The Blue Jays Are Smashing People Again

One season ago, the Blue Jays had one of the stronger team offenses in baseball’s recent history. Going into this season, not too much stood to change. So throughout the winter, the talk was about what the Jays could do to strengthen the starting rotation. It would be fair to say that, when the Jays signed J.A. Happ, the community was underwhelmed. It looked like the plan was simply to brutalize, and then April rolled around, and the Jays had a good rotation and a mediocre lineup. Baseball was one step ahead of us. Baseball is forever one step ahead of us.

Concerns shifted, as they do. While Aaron Sanchez emerged as a quality starting pitcher, people began to wonder about some of the hitters. To be sure, there were some ugly trends taking place. Let me tell you, though: Those days are gone. There was a time, this year, when the Blue Jays had trouble scratching out runs. They’re back. The Blue Jays, I mean, and I guess the runs. They’re destroying the competition, and I’m not sure how much they can be expected to slow down.

This is an easy thing to observe. In April, the Jays averaged 4.0 runs per game. In May, that went up to 4.3. Then June came around, and the average jumped to 5.9. In the tiny July sample, we see them at 8.2. To switch to a different number: Last season, the Jays finished with the highest team wRC+ in baseball, by a considerable margin of 10 points. Over the last 30 days of this season, using the split available on our leaderboards, the Jays have had the highest team wRC+ in baseball, by eight points. Credit to the Orioles — they’ve tried to keep up. They lead the team in third place by eight points. But the Blue Jays have still been the superior bird, and this plot shows the whole course of the season. We’re switching again to wOBA, instead of wRC+, because it’s far easier to calculate.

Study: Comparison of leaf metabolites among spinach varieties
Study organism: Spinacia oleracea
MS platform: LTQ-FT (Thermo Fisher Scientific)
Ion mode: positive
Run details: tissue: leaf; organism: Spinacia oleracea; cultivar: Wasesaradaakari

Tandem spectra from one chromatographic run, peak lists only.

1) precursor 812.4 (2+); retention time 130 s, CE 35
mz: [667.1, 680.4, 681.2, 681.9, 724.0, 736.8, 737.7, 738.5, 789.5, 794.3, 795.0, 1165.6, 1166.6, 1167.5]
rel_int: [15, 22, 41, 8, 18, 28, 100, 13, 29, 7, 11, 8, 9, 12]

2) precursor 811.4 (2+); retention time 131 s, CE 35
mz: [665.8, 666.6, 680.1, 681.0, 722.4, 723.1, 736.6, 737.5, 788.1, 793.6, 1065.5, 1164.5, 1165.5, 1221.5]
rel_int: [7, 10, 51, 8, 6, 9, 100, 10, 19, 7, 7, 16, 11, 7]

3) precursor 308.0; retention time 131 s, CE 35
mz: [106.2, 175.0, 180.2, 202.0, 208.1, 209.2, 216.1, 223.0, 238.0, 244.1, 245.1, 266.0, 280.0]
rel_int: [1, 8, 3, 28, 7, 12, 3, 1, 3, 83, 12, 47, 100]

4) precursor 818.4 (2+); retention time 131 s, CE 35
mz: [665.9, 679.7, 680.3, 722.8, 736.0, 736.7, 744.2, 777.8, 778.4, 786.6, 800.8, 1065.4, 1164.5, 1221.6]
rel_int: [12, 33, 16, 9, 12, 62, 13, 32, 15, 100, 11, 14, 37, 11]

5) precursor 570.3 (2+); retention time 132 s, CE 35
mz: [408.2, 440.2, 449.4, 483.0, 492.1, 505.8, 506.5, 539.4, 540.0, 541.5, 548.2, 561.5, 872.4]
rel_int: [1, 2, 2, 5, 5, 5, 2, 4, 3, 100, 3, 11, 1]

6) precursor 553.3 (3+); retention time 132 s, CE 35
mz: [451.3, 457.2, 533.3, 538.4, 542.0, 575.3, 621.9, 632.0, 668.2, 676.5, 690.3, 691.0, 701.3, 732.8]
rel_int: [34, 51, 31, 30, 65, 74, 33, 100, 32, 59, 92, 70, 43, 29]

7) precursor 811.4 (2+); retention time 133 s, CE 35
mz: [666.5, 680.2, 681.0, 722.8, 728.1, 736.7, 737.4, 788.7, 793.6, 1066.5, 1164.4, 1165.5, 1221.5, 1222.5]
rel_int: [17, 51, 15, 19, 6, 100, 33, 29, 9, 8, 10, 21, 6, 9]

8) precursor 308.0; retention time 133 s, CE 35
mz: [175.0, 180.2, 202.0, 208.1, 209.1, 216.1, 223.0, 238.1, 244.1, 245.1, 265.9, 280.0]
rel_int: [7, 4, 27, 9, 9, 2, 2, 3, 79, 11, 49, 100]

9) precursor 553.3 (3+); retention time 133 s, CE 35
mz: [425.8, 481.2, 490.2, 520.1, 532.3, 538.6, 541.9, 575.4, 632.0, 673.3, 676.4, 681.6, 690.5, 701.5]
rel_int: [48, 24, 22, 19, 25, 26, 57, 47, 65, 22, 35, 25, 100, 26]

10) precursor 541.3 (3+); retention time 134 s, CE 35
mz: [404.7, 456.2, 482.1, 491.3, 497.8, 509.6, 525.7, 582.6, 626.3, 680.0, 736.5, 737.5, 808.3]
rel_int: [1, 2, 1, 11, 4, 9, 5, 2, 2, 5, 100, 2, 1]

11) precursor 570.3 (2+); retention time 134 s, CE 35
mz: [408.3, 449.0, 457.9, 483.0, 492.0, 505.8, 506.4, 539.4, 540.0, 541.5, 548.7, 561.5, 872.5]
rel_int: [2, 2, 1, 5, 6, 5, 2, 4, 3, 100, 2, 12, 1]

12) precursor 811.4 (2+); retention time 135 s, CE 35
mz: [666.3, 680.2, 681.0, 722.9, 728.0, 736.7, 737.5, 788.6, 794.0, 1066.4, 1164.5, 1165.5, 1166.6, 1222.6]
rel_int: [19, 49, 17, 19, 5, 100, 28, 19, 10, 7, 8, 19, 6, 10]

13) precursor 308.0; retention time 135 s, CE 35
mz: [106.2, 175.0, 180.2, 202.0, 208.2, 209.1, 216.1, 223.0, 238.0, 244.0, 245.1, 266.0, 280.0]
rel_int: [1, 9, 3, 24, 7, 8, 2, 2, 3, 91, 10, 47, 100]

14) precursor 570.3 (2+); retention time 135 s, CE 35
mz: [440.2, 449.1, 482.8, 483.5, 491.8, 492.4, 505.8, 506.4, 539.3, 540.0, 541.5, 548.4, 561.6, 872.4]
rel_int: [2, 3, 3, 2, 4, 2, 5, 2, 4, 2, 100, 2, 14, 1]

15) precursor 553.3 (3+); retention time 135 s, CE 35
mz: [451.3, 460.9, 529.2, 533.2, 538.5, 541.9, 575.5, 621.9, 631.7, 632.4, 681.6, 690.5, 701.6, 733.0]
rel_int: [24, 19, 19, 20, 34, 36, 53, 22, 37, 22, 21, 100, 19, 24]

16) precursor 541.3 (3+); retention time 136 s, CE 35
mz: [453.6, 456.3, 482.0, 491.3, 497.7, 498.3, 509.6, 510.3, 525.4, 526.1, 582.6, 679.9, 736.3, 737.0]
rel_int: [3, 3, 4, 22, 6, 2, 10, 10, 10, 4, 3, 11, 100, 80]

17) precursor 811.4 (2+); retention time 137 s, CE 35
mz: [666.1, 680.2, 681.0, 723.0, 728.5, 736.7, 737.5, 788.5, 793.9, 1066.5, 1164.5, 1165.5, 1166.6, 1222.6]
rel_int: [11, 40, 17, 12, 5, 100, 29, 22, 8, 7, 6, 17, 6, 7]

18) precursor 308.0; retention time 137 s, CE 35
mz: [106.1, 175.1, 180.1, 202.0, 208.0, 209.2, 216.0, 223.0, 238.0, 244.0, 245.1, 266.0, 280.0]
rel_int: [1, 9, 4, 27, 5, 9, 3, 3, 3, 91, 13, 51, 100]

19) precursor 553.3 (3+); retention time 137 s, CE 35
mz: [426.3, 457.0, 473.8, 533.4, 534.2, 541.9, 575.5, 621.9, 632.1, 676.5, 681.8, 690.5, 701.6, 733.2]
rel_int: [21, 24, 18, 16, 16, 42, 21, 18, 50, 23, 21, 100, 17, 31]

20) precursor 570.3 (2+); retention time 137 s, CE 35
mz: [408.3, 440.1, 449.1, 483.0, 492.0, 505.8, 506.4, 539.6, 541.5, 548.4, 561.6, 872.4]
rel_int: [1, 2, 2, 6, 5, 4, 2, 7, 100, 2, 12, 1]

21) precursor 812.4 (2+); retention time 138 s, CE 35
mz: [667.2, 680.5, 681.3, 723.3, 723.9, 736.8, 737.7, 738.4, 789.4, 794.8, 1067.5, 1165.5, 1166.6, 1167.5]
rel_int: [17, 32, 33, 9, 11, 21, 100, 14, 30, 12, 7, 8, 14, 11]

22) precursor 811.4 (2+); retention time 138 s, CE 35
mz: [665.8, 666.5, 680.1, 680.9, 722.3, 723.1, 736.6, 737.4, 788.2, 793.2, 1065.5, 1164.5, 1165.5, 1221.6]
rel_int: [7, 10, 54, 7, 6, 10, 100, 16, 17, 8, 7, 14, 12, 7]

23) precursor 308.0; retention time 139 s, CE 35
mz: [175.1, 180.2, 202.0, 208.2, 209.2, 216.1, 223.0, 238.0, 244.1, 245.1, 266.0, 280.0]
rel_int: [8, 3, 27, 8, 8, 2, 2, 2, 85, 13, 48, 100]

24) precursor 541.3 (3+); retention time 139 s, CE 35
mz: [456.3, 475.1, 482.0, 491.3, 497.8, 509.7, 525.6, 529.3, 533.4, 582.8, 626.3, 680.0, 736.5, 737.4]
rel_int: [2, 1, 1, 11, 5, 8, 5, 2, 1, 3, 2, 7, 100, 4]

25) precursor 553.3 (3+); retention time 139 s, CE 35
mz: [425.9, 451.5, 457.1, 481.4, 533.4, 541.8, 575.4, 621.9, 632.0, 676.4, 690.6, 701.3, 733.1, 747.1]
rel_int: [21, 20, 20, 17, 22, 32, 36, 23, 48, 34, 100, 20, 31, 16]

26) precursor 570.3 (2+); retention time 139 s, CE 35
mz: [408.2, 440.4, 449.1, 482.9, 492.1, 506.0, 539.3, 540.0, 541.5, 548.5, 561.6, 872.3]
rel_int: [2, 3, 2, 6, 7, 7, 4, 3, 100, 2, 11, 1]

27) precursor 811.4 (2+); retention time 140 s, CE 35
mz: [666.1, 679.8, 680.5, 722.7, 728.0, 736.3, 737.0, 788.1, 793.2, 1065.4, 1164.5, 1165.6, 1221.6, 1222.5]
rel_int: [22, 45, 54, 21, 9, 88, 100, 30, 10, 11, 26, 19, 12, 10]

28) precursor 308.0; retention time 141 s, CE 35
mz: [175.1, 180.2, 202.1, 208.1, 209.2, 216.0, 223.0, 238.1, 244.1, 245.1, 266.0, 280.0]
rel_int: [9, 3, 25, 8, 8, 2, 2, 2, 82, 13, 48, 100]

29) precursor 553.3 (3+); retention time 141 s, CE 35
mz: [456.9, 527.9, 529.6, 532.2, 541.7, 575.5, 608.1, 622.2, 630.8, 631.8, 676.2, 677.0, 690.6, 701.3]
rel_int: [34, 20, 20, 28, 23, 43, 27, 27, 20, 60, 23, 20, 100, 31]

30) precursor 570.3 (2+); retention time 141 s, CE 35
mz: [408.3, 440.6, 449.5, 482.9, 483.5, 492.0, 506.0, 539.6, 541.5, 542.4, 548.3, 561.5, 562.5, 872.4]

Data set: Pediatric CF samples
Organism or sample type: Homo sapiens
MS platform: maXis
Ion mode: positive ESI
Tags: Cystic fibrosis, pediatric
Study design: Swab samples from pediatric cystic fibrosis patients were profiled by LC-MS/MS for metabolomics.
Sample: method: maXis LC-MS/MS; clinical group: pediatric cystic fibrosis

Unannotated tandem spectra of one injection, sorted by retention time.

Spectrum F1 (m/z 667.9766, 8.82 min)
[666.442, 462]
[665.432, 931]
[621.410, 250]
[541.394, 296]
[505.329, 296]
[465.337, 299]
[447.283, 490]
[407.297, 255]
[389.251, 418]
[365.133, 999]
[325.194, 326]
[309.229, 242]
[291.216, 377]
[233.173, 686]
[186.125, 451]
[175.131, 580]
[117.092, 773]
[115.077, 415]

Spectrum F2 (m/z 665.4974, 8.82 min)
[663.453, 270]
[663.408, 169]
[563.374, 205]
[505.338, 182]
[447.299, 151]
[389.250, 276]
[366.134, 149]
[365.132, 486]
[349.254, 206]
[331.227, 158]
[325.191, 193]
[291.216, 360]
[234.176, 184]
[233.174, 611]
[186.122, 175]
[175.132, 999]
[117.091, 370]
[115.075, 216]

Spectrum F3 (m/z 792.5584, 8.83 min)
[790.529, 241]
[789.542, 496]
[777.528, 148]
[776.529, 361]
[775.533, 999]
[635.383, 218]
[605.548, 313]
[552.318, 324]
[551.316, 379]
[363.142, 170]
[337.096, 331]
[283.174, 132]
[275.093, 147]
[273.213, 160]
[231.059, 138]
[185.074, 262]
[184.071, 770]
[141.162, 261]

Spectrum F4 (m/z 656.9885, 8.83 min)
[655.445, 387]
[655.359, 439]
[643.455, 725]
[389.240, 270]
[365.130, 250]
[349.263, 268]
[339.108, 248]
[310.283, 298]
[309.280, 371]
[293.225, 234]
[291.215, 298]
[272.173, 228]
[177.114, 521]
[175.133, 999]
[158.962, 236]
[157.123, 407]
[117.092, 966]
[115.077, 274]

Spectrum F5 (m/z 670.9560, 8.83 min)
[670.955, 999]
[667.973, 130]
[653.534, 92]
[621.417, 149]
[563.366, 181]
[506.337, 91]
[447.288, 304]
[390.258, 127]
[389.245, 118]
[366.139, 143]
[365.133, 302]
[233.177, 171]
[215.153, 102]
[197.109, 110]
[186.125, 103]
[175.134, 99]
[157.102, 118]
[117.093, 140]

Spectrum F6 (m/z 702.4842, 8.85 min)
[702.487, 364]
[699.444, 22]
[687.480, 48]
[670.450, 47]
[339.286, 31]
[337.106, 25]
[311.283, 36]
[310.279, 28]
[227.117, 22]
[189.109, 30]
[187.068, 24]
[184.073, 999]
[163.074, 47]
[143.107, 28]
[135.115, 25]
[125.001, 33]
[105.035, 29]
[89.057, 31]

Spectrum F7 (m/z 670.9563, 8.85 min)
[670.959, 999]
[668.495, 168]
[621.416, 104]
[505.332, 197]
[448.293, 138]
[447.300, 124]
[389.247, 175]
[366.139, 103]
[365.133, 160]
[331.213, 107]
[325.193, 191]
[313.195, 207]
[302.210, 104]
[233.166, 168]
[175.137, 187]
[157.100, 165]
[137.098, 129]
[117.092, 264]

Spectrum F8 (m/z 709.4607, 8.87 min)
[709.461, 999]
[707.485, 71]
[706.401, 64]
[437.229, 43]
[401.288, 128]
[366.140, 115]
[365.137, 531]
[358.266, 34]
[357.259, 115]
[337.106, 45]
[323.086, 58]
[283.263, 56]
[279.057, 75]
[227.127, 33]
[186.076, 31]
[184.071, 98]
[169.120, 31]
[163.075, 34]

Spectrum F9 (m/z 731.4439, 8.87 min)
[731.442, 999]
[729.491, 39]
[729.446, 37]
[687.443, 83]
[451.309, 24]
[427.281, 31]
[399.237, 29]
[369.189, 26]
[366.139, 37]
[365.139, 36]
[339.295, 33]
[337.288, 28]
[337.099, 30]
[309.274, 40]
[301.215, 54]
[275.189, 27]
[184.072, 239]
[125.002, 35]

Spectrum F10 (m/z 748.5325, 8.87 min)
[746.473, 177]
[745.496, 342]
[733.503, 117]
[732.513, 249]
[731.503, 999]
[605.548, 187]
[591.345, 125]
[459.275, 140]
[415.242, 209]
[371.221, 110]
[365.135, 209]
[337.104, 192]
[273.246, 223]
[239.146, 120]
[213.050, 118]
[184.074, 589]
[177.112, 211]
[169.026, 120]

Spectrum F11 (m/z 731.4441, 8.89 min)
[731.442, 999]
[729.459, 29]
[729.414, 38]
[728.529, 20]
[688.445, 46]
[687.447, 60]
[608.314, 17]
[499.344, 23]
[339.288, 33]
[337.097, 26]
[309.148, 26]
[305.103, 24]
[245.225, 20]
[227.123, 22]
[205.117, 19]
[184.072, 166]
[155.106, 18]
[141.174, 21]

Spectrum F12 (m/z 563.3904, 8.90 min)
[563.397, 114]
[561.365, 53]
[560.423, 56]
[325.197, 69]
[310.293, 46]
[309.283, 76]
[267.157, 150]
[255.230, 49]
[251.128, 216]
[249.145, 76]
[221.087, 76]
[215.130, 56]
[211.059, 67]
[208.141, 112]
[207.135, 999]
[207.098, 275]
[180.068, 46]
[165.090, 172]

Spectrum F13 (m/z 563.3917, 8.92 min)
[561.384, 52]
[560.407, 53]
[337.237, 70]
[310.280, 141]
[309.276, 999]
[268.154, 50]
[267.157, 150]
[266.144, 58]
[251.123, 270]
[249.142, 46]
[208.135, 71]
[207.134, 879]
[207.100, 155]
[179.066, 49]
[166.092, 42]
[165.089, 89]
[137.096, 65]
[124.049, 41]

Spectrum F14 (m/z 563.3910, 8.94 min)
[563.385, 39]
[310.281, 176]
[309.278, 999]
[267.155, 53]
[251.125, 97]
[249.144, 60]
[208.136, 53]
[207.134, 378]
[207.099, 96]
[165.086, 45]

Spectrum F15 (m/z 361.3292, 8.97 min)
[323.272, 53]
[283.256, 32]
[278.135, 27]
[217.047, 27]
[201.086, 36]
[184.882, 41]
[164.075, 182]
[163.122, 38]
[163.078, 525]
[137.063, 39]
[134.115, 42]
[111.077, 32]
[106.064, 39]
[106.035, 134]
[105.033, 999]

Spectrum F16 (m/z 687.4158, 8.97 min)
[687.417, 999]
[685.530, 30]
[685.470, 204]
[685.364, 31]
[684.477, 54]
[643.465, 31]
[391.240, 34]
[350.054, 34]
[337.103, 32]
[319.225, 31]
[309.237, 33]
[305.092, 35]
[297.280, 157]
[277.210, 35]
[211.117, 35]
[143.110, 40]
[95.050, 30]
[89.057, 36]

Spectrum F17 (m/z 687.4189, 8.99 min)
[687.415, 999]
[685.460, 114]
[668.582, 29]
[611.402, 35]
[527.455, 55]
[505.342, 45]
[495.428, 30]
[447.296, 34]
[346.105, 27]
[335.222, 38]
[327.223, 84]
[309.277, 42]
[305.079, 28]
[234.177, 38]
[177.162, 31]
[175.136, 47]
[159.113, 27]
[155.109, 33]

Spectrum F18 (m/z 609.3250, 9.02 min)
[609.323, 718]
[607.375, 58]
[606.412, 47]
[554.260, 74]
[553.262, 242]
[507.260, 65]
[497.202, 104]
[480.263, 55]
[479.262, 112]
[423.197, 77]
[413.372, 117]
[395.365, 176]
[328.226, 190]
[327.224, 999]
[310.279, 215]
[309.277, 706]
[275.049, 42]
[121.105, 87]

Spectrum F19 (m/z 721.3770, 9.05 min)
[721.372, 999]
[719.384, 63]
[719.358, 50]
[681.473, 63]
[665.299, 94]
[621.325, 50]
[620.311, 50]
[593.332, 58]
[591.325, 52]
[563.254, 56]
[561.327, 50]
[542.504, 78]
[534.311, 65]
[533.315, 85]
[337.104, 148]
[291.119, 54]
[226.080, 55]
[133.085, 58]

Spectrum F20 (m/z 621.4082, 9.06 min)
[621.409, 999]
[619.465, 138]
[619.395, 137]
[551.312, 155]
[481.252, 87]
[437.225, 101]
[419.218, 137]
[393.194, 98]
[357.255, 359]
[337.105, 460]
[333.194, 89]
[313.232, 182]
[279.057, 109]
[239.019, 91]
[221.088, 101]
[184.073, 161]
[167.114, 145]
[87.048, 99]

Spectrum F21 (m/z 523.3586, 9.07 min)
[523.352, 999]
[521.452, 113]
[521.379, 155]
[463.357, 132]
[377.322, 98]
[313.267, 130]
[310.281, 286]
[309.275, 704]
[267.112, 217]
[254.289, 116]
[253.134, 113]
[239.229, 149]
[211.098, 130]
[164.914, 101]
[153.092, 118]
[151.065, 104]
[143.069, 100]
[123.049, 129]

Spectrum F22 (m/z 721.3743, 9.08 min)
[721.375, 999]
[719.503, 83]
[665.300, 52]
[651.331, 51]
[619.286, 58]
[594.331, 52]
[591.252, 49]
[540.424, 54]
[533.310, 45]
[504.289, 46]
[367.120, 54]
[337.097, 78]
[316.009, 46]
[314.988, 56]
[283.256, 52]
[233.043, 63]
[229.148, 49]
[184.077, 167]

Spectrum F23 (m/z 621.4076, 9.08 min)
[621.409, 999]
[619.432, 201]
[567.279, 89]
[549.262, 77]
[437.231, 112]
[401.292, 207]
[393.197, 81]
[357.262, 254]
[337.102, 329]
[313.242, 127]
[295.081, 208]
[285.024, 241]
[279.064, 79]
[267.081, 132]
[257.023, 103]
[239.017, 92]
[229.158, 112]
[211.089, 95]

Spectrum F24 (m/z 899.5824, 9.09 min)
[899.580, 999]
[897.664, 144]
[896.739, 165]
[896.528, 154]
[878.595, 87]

I didn’t choose 20 games for any good reason. It just felt all right. The gray dotted line is the American League average team wOBA.

blue-jays-team-wOBA

Things happened almost suddenly. For two months, the Blue Jays had something resembling an average offense. They were actually a little worse. Then in early June, or thereabouts, the lineup took flight, and it hasn’t looked back. Most remarkably, perhaps, Jose Bautista is on the DL, and he hasn’t played since June 16. With Bautista out, they’ve slugged .482, scoring more than six runs a game. It’s not like losing Jose Bautista made the Blue Jays better. It’s that they’ve done what they’ve done while operating well below 100%.